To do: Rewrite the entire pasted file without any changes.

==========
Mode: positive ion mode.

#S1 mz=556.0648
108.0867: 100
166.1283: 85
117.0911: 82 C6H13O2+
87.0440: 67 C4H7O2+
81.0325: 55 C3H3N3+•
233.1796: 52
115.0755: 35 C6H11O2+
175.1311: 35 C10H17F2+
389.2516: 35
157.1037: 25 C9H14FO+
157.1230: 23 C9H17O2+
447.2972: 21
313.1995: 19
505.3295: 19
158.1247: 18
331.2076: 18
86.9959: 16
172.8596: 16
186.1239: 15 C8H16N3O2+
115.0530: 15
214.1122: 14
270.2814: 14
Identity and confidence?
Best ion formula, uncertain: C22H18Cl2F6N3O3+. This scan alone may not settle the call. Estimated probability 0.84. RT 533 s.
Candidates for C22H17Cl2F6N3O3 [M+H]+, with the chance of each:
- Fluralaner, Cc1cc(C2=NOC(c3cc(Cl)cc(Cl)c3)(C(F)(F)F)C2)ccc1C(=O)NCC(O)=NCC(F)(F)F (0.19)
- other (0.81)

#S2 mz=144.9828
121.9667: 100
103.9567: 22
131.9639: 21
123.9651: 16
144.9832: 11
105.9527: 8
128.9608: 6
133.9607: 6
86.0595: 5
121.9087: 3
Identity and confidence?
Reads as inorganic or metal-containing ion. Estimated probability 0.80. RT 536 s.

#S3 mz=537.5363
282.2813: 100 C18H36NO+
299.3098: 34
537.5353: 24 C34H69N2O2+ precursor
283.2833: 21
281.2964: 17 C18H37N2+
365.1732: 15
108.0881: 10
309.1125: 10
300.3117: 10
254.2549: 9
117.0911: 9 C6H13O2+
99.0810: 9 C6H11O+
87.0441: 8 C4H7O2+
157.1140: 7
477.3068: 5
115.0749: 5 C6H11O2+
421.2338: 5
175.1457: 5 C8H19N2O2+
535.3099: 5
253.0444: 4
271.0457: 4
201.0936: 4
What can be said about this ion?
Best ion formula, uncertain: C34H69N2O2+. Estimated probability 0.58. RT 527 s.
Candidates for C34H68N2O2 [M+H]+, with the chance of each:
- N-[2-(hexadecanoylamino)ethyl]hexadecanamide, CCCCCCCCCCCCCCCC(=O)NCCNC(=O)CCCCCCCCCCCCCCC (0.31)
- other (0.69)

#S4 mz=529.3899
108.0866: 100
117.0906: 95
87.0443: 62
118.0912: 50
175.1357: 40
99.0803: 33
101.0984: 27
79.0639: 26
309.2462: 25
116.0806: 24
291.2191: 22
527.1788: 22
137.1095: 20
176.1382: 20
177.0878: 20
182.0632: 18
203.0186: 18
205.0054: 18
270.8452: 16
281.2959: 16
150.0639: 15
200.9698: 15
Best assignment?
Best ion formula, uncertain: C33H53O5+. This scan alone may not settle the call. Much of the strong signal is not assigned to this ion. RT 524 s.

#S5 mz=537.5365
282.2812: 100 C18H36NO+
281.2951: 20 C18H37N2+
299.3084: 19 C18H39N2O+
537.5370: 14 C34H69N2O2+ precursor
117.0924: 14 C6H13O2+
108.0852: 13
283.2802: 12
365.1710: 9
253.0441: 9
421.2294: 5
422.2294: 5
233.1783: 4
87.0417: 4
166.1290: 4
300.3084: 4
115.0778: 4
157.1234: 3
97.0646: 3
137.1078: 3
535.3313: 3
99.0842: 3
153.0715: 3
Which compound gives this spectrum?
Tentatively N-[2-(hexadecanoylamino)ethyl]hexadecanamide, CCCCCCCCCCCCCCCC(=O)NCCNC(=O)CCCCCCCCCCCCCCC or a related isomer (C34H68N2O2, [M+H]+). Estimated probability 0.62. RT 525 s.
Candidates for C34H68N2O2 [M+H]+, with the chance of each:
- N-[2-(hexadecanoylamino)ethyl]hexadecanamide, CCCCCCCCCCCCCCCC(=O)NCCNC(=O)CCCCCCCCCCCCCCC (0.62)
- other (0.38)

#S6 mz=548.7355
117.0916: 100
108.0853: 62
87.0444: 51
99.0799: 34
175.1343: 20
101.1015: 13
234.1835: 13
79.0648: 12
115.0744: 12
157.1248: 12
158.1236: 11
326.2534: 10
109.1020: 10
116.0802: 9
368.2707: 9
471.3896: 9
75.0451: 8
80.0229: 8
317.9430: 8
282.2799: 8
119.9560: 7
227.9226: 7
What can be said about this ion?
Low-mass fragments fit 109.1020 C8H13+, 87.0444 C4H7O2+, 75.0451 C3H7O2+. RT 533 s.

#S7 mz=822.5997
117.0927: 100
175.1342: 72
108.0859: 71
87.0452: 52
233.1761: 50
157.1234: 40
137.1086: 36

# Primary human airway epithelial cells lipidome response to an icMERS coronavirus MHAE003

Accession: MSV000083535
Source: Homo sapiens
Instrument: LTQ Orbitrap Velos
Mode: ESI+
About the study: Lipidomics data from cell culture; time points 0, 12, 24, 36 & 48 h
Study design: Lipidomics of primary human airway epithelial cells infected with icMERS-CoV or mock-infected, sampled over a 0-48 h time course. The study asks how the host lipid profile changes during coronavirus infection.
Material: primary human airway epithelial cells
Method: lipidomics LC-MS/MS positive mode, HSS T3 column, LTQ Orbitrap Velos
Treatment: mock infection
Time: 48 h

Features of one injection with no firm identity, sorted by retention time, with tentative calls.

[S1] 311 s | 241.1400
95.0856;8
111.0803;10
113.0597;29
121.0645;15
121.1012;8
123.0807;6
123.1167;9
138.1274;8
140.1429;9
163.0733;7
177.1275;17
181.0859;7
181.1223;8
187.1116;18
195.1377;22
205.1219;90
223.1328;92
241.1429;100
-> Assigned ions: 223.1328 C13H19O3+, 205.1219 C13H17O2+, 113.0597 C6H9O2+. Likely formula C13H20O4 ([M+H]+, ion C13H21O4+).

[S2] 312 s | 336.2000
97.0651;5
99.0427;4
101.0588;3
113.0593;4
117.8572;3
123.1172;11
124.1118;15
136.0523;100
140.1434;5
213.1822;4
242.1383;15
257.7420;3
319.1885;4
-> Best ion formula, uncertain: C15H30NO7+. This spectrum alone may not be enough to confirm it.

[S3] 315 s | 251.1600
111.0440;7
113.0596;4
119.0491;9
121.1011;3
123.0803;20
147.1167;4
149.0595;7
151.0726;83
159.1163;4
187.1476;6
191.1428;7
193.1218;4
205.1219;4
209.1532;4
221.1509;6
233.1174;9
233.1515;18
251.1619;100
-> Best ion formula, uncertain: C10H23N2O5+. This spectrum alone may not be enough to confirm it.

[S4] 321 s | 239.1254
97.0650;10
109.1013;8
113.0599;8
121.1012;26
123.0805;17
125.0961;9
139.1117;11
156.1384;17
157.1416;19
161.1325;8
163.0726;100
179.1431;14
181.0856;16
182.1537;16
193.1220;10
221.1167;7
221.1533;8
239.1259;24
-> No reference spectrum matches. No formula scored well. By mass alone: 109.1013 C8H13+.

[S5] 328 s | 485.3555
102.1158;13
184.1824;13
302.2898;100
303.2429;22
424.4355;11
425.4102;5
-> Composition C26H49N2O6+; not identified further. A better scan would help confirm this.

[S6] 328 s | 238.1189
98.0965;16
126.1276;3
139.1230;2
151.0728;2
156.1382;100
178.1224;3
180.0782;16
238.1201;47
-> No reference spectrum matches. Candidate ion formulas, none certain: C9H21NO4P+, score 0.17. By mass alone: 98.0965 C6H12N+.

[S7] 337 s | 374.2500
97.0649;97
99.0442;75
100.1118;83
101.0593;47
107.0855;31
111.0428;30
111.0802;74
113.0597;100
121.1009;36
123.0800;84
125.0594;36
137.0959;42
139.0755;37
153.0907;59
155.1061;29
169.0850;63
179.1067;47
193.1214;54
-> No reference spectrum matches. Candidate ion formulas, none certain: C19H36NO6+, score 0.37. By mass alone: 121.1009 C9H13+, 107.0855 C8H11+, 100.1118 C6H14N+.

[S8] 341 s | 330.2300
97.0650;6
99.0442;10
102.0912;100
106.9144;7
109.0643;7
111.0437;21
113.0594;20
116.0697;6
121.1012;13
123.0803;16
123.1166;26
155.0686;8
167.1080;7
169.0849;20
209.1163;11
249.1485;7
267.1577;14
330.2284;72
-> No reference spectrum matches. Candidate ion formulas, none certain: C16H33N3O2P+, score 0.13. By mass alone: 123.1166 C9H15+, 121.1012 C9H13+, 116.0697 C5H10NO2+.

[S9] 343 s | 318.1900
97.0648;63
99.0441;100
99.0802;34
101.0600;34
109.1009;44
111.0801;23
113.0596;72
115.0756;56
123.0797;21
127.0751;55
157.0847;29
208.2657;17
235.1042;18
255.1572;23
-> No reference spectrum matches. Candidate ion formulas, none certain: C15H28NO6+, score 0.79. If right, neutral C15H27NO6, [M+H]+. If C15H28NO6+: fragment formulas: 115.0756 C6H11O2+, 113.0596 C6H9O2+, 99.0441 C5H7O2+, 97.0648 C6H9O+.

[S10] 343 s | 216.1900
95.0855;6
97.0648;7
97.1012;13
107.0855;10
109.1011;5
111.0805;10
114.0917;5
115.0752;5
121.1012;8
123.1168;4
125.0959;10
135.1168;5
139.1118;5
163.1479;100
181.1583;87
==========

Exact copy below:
Mode: positive ion mode.

#S1 mz=556.0648
108.0867: 100
166.1283: 85
117.0911: 82 C6H13O2+
87.0440: 67 C4H7O2+
81.0325: 55 C3H3N3+•
233.1796: 52
115.0755: 35 C6H11O2+
175.1311: 35 C10H17F2+
389.2516: 35
157.1037: 25 C9H14FO+
157.1230: 23 C9H17O2+
447.2972: 21
313.1995: 19
505.3295: 19
158.1247: 18
331.2076: 18
86.9959: 16
172.8596: 16
186.1239: 15 C8H16N3O2+
115.0530: 15
214.1122: 14
270.2814: 14
Identity and confidence?
Best ion formula, uncertain: C22H18Cl2F6N3O3+. This scan alone may not settle the call. Estimated probability 0.84. RT 533 s.
Candidates for C22H17Cl2F6N3O3 [M+H]+, with the chance of each:
- Fluralaner, Cc1cc(C2=NOC(c3cc(Cl)cc(Cl)c3)(C(F)(F)F)C2)ccc1C(=O)NCC(O)=NCC(F)(F)F (0.19)
- other (0.81)

#S2 mz=144.9828
121.9667: 100
103.9567: 22
131.9639: 21
123.9651: 16
144.9832: 11
105.9527: 8
128.9608: 6
133.9607: 6
86.0595: 5
121.9087: 3
Identity and confidence?
Reads as inorganic or metal-containing ion. Estimated probability 0.80. RT 536 s.

#S3 mz=537.5363
282.2813: 100 C18H36NO+
299.3098: 34
537.5353: 24 C34H69N2O2+ precursor
283.2833: 21
281.2964: 17 C18H37N2+
365.1732: 15
108.0881: 10
309.1125: 10
300.3117: 10
254.2549: 9
117.0911: 9 C6H13O2+
99.0810: 9 C6H11O+
87.0441: 8 C4H7O2+
157.1140: 7
477.3068: 5
115.0749: 5 C6H11O2+
421.2338: 5
175.1457: 5 C8H19N2O2+
535.3099: 5
253.0444: 4
271.0457: 4
201.0936: 4
What can be said about this ion?
Best ion formula, uncertain: C34H69N2O2+. Estimated probability 0.58. RT 527 s.
Candidates for C34H68N2O2 [M+H]+, with the chance of each:
- N-[2-(hexadecanoylamino)ethyl]hexadecanamide, CCCCCCCCCCCCCCCC(=O)NCCNC(=O)CCCCCCCCCCCCCCC (0.31)
- other (0.69)

#S4 mz=529.3899
108.0866: 100
117.0906: 95
87.0443: 62
118.0912: 50
175.1357: 40
99.0803: 33
101.0984: 27
79.0639: 26
309.2462: 25
116.0806: 24
291.2191: 22
527.1788: 22
137.1095: 20
176.1382: 20
177.0878: 20
182.0632: 18
203.0186: 18
205.0054: 18
270.8452: 16
281.2959: 16
150.0639: 15
200.9698: 15
Best assignment?
Best ion formula, uncertain: C33H53O5+. This scan alone may not settle the call. Much of the strong signal is not assigned to this ion. RT 524 s.

#S5 mz=537.5365
282.2812: 100 C18H36NO+
281.2951: 20 C18H37N2+
299.3084: 19 C18H39N2O+
537.5370: 14 C34H69N2O2+ precursor
117.0924: 14 C6H13O2+
108.0852: 13
283.2802: 12
365.1710: 9
253.0441: 9
421.2294: 5
422.2294: 5
233.1783: 4
87.0417: 4
166.1290: 4
300.3084: 4
115.0778: 4
157.1234: 3
97.0646: 3
137.1078: 3
535.3313: 3
99.0842: 3
153.0715: 3
Which compound gives this spectrum?
Tentatively N-[2-(hexadecanoylamino)ethyl]hexadecanamide, CCCCCCCCCCCCCCCC(=O)NCCNC(=O)CCCCCCCCCCCCCCC or a related isomer (C34H68N2O2, [M+H]+). Estimated probability 0.62. RT 525 s.
Candidates for C34H68N2O2 [M+H]+, with the chance of each:
- N-[2-(hexadecanoylamino)ethyl]hexadecanamide, CCCCCCCCCCCCCCCC(=O)NCCNC(=O)CCCCCCCCCCCCCCC (0.62)
- other (0.38)

#S6 mz=548.7355
117.0916: 100
108.0853: 62
87.0444: 51
99.0799: 34
175.1343: 20
101.1015: 13
234.1835: 13
79.0648: 12
115.0744: 12
157.1248: 12
158.1236: 11
326.2534: 10
109.1020: 10
116.0802: 9
368.2707: 9
471.3896: 9
75.0451: 8
80.0229: 8
317.9430: 8
282.2799: 8
119.9560: 7
227.9226: 7
What can be said about this ion?
Low-mass fragments fit 109.1020 C8H13+, 87.0444 C4H7O2+, 75.0451 C3H7O2+. RT 533 s.

#S7 mz=822.5997
117.0927: 100
175.1342: 72
108.0859: 71
87.0452: 52
233.1761: 50
157.1234: 40
137.1086: 36

# Primary human airway epithelial cells lipidome response to an icMERS coronavirus MHAE003

Accession: MSV000083535
Source: Homo sapiens
Instrument: LTQ Orbitrap Velos
Mode: ESI+
About the study: Lipidomics data from cell culture; time points 0, 12, 24, 36 & 48 h
Study design: Lipidomics of primary human airway epithelial cells infected with icMERS-CoV or mock-infected, sampled over a 0-48 h time course. The study asks how the host lipid profile changes during coronavirus infection.
Material: primary human airway epithelial cells
Method: lipidomics LC-MS/MS positive mode, HSS T3 column, LTQ Orbitrap Velos
Treatment: mock infection
Time: 48 h

Features of one injection with no firm identity, sorted by retention time, with tentative calls.

[S1] 311 s | 241.1400
95.0856;8
111.0803;10
113.0597;29
121.0645;15
121.1012;8
123.0807;6
123.1167;9
138.1274;8
140.1429;9
163.0733;7
177.1275;17
181.0859;7
181.1223;8
187.1116;18
195.1377;22
205.1219;90
223.1328;92
241.1429;100
-> Assigned ions: 223.1328 C13H19O3+, 205.1219 C13H17O2+, 113.0597 C6H9O2+. Likely formula C13H20O4 ([M+H]+, ion C13H21O4+).

[S2] 312 s | 336.2000
97.0651;5
99.0427;4
101.0588;3
113.0593;4
117.8572;3
123.1172;11
124.1118;15
136.0523;100
140.1434;5
213.1822;4
242.1383;15
257.7420;3
319.1885;4
-> Best ion formula, uncertain: C15H30NO7+. This spectrum alone may not be enough to confirm it.

[S3] 315 s | 251.1600
111.0440;7
113.0596;4
119.0491;9
121.1011;3
123.0803;20
147.1167;4
149.0595;7
151.0726;83
159.1163;4
187.1476;6
191.1428;7
193.1218;4
205.1219;4
209.1532;4
221.1509;6
233.1174;9
233.1515;18
251.1619;100
-> Best ion formula, uncertain: C10H23N2O5+. This spectrum alone may not be enough to confirm it.

[S4] 321 s | 239.1254
97.0650;10
109.1013;8
113.0599;8
121.1012;26
123.0805;17
125.0961;9
139.1117;11
156.1384;17
157.1416;19
161.1325;8
163.0726;100
179.1431;14
181.0856;16
182.1537;16
193.1220;10
221.1167;7
221.1533;8
239.1259;24
-> No reference spectrum matches. No formula scored well. By mass alone: 109.1013 C8H13+.

[S5] 328 s | 485.3555
102.1158;13
184.1824;13
302.2898;100
303.2429;22
424.4355;11
425.4102;5
-> Composition C26H49N2O6+; not identified further. A better scan would help confirm this.

[S6] 328 s | 238.1189
98.0965;16
126.1276;3
139.1230;2
151.0728;2
156.1382;100
178.1224;3
180.0782;16
238.1201;47
-> No reference spectrum matches. Candidate ion formulas, none certain: C9H21NO4P+, score 0.17. By mass alone: 98.0965 C6H12N+.

[S7] 337 s | 374.2500
97.0649;97
99.0442;75
100.1118;83
101.0593;47
107.0855;31
111.0428;30
111.0802;74
113.0597;100
121.1009;36
123.0800;84
125.0594;36
137.0959;42
139.0755;37
153.0907;59
155.1061;29
169.0850;63
179.1067;47
193.1214;54
-> No reference spectrum matches. Candidate ion formulas, none certain: C19H36NO6+, score 0.37. By mass alone: 121.1009 C9H13+, 107.0855 C8H11+, 100.1118 C6H14N+.

[S8] 341 s | 330.2300
97.0650;6
99.0442;10
102.0912;100
106.9144;7
109.0643;7
111.0437;21
113.0594;20
116.0697;6
121.1012;13
123.0803;16
123.1166;26
155.0686;8
167.1080;7
169.0849;20
209.1163;11
249.1485;7
267.1577;14
330.2284;72
-> No reference spectrum matches. Candidate ion formulas, none certain: C16H33N3O2P+, score 0.13. By mass alone: 123.1166 C9H15+, 121.1012 C9H13+, 116.0697 C5H10NO2+.

[S9] 343 s | 318.1900
97.0648;63
99.0441;100
99.0802;34
101.0600;34
109.1009;44
111.0801;23
113.0596;72
115.0756;56
123.0797;21
127.0751;55
157.0847;29
208.2657;17
235.1042;18
255.1572;23
-> No reference spectrum matches. Candidate ion formulas, none certain: C15H28NO6+, score 0.79. If right, neutral C15H27NO6, [M+H]+. If C15H28NO6+: fragment formulas: 115.0756 C6H11O2+, 113.0596 C6H9O2+, 99.0441 C5H7O2+, 97.0648 C6H9O+.

[S10] 343 s | 216.1900
95.0855;6
97.0648;7
97.1012;13
107.0855;10
109.1011;5
111.0805;10
114.0917;5
115.0752;5
121.1012;8
123.1168;4
125.0959;10
135.1168;5
139.1118;5
163.1479;100
181.1583;87